I am going to be remodeling my kitchen soon and one of the appliances
I was considering was a "counter depth" refrigerator to save some
space. I know the obvious disadvantage is the shelves are not as
deep as a conventional fridge, but I saw some on the showroom floor
and the differnece in shelf space was not that much. In particular 2
models caught my eye: Kitchen Aid and Whirlpool both make a 24.5 cu ft
counter depth fridge, almost equivelant to a 25 cu ft conventional
fridge. I was just wondering if anyone has a counter depth fridge and
what your opinions are. Thanks.
My opinion is that *all* domestic refrigerators are too deep. Stuff
winds up being pushed to the back where it stays until it gets green
and hairy. IMO, 14" deep would be plenty. Shame they don't make
Limiting usable space to a circular area within a rectangular one
(less the additional space for the rotating mechanism), wasting a lot
of space which still needs to be cooled. You "save" space by wasting
Properly designed you lose little space. The rotating shelves
should have a flat spot facing the door, and the 'wasted" space
in the back corners could house machinery or even tall built in
shelving accessable when the flat spot is in the right position.
I have rotating shelves in my corner kitchen cabinets with very
little wasted space.
There would be a lot of POTENTIALLY wasted space in a rectangular
refrigerator. Is there really that much machinery?
Any particular reason why you mentioned only 2 or the FOUR corners?
That flat spot would either block rotation of waste space itself.
I can't tell that much without a picture. Note that pictures in ads
usually show very poor utilization of the space.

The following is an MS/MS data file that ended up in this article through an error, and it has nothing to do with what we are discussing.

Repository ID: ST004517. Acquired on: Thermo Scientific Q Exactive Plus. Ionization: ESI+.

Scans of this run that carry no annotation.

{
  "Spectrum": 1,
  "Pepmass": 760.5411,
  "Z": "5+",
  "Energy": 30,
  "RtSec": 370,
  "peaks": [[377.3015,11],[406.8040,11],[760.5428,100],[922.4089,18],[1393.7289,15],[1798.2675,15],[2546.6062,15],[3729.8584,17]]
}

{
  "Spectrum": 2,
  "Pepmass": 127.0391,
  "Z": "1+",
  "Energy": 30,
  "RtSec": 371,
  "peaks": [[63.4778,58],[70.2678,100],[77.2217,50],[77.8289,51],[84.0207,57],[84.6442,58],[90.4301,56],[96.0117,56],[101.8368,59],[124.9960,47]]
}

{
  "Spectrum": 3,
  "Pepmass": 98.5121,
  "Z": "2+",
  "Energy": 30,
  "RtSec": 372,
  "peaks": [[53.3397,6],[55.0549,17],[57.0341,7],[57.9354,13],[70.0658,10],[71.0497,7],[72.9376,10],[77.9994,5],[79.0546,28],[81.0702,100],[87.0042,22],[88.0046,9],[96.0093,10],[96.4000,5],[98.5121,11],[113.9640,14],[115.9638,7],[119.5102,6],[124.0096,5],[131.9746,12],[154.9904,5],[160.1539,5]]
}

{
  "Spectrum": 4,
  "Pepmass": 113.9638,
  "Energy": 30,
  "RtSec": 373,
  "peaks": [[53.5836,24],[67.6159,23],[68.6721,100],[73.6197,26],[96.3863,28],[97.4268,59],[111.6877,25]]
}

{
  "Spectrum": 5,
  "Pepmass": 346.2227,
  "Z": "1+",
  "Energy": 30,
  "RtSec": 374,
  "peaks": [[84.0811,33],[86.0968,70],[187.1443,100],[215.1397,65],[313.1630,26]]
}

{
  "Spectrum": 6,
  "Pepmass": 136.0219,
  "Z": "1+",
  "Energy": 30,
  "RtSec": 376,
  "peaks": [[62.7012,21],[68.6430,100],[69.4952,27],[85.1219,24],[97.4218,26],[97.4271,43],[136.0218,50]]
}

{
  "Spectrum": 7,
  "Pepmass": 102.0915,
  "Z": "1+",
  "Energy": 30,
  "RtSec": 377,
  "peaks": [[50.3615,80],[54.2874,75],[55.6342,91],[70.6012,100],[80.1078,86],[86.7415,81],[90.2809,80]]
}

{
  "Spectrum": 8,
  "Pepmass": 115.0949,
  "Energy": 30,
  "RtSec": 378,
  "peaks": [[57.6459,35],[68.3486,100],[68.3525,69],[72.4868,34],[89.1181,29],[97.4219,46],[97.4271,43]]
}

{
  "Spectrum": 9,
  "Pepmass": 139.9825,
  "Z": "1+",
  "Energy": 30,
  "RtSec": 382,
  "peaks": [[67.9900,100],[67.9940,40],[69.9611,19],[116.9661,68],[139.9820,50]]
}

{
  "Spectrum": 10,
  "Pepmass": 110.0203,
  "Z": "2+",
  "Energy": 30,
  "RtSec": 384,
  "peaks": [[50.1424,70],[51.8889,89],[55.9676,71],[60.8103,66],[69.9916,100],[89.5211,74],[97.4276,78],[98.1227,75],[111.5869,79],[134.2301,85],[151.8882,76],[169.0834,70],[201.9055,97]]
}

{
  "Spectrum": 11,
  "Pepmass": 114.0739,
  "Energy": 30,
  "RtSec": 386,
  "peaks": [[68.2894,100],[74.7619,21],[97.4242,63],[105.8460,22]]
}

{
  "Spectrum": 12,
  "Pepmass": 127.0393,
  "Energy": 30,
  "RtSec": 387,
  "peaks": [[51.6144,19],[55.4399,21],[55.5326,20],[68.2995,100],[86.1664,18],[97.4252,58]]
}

I would imagine that the shelves are half shelves and rotate only 90
degrees each, thus the front corners could go all of the way to the corner
where they meet the door shelves. I think that is the way General Electric
made a refrigerator back in the 50s or 60s. I only saw one once.
I think I follow that (a diagram would have really helped). So, the
shelf can rotate only with the door open?
Considering the interior of my refrigerator, 29*16F4 inches:
Largest full-circle shelf: 8*8*pi 1 square inches. 43.3%
Largest half-circle shelf: (14.5*14.5*pi)/230 square inches. 71.1%
The half-circle has some space advantage over the full circle, but is
BTW, the depth figure here is deducting 6 inches for the door shelves
and 1.5 inches for the rear shelf supports.
BTW, the way I figured the half-shelf width is the lesser of the width
of the refrigerator's interior or twice the depth.
I have the full size one and love it. In addition to sticking out,
I pull it out 6 inches from the wall so the condensor coils have room
I'm all for counter depth but make sure there is ample room to move
the hot air from the coils.
We bought a new refrigerator a month ago, and not a single one of the
units we looked at had exposed condenser coils on the back. Instead,
they all had fan-draft condensers down in the compartment where the
compressor lives. This allows the fridge body to be a couple of inches
deeper, with more useful space inside.
Most of the counter depth refrigerators that I remember selling were just as
deep as a conventional refrigerator but were redesigned so the the main box
of the refrig. was counter depth and then the door(s) were thicker so that
it still stuck out as far but gave the illusion of being basically as deep
as the counters. More storage was allocated to the doors.
Depends on what your storage requirements and patterns are as well as
whether you will have room for what is possibly a wider profile.
The other alternative you might consider if can is to recess the space.
If it's not an exterior or wet wall, that could be possible...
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